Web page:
GDPR: what new rights for your personal information?

A key issue in the data and digital arenas is the protection of your personal information, a matter of increasing importance with the recent introduction of the General Data Protection Regulation (GDPR). Adopted in April 2016, it replaces the 1995 data protection directive (Directive 95/46/EC), and is now the new primary text on this subject.

The GDPR strengthens and clarifies the rights of physical persons whose personal information is processed, and the obligations of entities that handle the processing of such data. To understand the key aspects, we recommend watching our video “GDPR : 1 minute to understand and take action“. It will have to be implemented by EU Member States from 25 May 2018.

 

New requirements for consent

Where data processing is based on the consent of the person concerned, the request for consent must be made in clear and simple terms, particularly when addressed to a child. Consent must be given in the form of a positive action. Silence, inactivity or a box checked by default cannot therefore be construed as agreement. Furthermore, consent can be withdrawn at any time.

 

Strengthening the rights of people whose data is collected

The regulations clarify existing rights and create new ones. Thus those whose data is processed have the following rights:

 

Information

Information (Articles 13 and 14): when the data is collected from the subject or from another party, they must be notified of several pieces of information. These include the purpose of the processing and the rights that the subject has.

 

Right of access

Right of access (Article 15): the subject has the right to seek confirmation whether the data has been processed, and if so, access to that data and certain information such as that mentioned above.

 

Right to rectification

Right to rectification (Article 16): the subject has the right to obtain rectification of inaccurate data without undue delay, and to have incomplete data completed.

 

Right to erasure

Right to erasure(Article 17): subjects have the right to have their personal data erased without undue delay when they withdraw consent to the processing, when they object to it, when the data is no longer required for the purpose for which it was collected, where it was processed unlawfully, or for compliance with a legal obligation, except in certain cases.  If the controller has made the data public, it must inform other data controllers that process it that this data and all copies of it must be erased.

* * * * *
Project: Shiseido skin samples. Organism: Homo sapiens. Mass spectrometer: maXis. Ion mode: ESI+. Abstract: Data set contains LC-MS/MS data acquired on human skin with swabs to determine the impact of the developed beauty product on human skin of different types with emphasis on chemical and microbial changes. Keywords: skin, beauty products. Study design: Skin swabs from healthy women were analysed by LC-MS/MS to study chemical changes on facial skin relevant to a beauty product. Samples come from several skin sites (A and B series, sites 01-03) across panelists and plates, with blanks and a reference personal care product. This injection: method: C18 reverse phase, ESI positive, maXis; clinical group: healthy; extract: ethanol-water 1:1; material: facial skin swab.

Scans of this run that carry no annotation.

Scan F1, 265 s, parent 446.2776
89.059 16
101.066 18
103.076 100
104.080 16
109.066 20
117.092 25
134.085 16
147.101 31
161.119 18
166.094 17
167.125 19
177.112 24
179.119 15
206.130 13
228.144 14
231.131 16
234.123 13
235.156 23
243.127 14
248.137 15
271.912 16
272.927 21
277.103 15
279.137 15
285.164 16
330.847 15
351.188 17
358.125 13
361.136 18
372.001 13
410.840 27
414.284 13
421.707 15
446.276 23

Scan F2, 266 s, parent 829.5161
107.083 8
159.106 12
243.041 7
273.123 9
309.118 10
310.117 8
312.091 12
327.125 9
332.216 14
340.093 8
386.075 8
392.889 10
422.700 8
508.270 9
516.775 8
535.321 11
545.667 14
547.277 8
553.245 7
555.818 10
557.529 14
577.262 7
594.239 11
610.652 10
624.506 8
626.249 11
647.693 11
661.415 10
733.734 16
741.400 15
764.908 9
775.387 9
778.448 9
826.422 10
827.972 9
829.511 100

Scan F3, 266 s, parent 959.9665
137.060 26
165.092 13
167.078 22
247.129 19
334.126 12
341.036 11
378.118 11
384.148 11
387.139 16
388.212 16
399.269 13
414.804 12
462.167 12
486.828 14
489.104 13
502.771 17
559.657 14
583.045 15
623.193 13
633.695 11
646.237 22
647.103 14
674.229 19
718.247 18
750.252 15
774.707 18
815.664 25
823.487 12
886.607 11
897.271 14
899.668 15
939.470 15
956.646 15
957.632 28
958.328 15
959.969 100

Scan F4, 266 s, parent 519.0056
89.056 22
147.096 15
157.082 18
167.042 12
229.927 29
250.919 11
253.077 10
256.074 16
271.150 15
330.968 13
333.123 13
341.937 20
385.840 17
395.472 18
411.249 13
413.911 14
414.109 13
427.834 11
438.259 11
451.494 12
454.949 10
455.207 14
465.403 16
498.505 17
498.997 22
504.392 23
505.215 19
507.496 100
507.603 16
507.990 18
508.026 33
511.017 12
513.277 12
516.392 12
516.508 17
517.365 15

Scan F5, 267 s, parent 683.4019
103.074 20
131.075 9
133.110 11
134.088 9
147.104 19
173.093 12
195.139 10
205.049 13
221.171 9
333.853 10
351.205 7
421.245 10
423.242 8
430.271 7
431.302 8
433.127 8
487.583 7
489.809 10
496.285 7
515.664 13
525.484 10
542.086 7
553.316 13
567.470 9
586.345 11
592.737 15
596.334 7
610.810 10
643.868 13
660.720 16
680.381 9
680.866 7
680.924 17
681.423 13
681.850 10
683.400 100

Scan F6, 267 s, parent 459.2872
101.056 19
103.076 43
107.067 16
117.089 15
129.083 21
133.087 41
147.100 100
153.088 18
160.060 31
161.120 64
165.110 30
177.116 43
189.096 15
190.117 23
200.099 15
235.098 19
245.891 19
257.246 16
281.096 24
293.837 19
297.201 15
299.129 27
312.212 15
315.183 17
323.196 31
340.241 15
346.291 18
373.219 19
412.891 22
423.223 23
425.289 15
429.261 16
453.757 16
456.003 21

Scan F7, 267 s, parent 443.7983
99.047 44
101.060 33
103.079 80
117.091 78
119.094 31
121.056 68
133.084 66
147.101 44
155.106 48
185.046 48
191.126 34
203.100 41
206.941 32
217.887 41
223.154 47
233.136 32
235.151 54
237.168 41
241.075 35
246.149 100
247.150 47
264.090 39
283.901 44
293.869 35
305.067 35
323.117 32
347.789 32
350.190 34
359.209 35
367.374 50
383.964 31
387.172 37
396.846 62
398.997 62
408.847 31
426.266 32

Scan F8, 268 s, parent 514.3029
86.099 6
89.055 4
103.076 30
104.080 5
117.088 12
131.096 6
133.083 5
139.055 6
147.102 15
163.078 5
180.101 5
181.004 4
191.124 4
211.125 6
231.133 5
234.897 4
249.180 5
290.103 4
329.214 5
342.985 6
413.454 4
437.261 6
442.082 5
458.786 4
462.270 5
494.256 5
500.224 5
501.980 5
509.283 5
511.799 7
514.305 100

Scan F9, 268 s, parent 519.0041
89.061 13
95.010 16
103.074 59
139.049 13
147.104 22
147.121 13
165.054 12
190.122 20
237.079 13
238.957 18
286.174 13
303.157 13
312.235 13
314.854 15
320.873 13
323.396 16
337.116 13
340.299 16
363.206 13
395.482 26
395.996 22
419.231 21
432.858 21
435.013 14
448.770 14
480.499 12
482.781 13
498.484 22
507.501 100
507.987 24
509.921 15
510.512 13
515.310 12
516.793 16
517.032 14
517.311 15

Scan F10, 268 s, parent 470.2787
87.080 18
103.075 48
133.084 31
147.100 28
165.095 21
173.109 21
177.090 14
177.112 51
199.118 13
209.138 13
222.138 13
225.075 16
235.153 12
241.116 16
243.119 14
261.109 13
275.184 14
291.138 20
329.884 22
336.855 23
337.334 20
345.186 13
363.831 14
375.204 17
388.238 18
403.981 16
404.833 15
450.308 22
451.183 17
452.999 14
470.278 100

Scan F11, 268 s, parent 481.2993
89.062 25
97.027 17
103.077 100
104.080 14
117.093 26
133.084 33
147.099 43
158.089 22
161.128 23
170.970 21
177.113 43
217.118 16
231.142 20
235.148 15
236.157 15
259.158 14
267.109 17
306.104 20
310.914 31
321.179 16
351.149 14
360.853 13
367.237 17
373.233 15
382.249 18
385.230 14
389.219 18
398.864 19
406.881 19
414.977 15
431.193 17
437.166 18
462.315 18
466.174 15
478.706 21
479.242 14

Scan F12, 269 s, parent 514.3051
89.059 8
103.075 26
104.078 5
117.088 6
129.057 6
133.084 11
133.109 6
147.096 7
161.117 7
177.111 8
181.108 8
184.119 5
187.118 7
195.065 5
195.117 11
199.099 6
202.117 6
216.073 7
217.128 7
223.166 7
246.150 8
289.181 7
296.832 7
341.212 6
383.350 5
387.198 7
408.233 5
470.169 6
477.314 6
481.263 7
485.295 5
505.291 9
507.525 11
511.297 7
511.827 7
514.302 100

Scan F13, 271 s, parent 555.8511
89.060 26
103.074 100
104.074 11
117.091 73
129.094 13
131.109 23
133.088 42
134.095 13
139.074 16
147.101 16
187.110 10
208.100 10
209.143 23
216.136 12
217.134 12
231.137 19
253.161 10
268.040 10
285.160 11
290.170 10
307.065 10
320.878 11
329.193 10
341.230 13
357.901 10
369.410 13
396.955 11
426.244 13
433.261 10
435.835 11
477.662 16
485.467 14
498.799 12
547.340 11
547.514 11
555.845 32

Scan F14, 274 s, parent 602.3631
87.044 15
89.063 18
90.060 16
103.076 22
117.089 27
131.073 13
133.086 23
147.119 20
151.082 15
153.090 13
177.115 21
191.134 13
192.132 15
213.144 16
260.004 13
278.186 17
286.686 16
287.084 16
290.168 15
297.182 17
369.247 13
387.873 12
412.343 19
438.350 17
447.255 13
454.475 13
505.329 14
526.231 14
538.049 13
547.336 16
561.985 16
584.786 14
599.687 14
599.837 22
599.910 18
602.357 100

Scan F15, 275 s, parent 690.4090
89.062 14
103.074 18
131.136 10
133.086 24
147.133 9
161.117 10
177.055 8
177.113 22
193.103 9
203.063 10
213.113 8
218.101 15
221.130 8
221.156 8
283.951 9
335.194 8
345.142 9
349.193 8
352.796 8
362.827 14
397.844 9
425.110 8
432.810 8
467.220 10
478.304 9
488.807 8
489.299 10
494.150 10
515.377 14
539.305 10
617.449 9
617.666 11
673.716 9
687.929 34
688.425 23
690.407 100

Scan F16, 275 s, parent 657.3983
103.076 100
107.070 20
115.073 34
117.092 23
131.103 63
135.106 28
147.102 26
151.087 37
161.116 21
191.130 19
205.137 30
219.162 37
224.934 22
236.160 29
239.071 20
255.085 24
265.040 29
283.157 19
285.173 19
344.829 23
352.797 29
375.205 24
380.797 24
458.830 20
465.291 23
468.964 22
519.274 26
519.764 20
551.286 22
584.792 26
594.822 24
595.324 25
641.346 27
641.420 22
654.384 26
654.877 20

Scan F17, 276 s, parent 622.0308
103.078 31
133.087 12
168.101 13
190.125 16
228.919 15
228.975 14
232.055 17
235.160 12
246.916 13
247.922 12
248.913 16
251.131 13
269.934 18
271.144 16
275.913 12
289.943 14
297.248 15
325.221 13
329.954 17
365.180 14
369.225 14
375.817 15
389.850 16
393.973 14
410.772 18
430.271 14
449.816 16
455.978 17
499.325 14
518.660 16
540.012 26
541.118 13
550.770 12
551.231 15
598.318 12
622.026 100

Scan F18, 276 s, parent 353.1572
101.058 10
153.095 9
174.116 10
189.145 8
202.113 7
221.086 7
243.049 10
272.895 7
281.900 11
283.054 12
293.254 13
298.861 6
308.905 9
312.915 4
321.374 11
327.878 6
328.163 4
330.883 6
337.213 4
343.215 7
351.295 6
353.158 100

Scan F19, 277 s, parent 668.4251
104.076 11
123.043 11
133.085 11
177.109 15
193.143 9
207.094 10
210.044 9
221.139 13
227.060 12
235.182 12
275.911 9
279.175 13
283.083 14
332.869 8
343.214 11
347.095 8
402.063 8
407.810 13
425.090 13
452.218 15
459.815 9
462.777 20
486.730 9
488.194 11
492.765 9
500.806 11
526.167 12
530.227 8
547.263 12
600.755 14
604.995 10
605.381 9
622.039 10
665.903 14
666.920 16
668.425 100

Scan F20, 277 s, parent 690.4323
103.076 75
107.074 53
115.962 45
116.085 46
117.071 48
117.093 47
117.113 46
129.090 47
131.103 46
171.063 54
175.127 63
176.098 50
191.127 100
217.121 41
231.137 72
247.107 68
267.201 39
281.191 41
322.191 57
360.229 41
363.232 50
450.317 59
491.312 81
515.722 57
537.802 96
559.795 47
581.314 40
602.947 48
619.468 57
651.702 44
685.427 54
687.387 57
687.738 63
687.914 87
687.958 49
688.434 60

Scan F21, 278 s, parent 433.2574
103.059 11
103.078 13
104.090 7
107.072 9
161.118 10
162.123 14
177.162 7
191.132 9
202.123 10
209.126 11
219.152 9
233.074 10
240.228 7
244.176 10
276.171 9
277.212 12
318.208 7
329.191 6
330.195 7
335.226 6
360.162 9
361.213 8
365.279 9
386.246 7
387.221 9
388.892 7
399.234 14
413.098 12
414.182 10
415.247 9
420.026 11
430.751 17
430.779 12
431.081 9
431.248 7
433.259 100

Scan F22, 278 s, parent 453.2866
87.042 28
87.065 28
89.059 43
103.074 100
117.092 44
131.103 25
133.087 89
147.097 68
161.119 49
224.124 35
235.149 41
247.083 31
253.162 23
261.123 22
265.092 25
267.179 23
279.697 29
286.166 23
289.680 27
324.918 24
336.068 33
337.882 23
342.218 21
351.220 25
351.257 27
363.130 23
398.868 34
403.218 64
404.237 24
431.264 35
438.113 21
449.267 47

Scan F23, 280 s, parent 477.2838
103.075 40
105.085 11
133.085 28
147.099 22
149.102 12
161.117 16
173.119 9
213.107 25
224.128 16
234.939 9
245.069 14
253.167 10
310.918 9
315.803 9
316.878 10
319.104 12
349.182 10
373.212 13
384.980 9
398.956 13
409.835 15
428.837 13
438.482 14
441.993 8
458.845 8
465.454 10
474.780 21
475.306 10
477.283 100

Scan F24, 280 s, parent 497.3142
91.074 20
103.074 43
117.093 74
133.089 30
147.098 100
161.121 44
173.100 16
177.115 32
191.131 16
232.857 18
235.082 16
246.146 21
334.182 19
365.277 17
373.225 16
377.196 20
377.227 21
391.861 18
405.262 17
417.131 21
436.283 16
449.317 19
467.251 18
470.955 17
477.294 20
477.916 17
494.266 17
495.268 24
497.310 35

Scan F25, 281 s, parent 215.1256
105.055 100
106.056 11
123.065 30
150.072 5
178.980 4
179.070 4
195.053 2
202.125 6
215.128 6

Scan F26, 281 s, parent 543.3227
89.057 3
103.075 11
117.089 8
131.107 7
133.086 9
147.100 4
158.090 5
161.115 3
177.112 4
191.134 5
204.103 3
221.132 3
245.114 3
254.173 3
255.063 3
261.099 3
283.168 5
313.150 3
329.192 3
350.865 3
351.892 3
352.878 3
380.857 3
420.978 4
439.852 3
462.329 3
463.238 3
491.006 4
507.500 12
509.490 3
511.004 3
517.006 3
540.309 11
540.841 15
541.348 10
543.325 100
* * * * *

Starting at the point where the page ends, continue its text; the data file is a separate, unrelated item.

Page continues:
Right to restriction of processing

Right to restriction of processing (article 18): subjects have the right to have processing restricted where they object to it, where they contest the accuracy of the data, where the processing is unlawful, or where they require it to establish, exercise or defend legal claims.

 

Right to portability

Right to portability (article 20) : where the processing is based on consent or on a contract, and carried out using automated processing, the person concerned has the right to receive the data in a currently used, machine readable and interoperable structured format, and to pass it on to another controller without hindrance from the initial controller.

 

Right to object

Right to object (article 21): subjects have the right to obect at any time to the processing of data, except when this is required for a task in the public interest or where there are compelling legitimate grounds for the processing. They can also object to processing performed for direct marketing purposes.

 

Automated decision-making

Automated decision-making (article 22): subjects have the right not to be subject to a decision based solely on automated processing, including profiling, which has legal effects the regarding them, except when this decision is required to conclude or perform a contract, is legally authorised, or is based on the subject’s consent.

 

In an era where it is possible to communicate your personal information with a click, Regulation (EU) 2016/679 can be seen as a sensible measure, insofar as it grants a range of that allow some control over what is done with our data. In another article to appear soon we will look at the obligations of data controllers and subcontractors.

 

 

 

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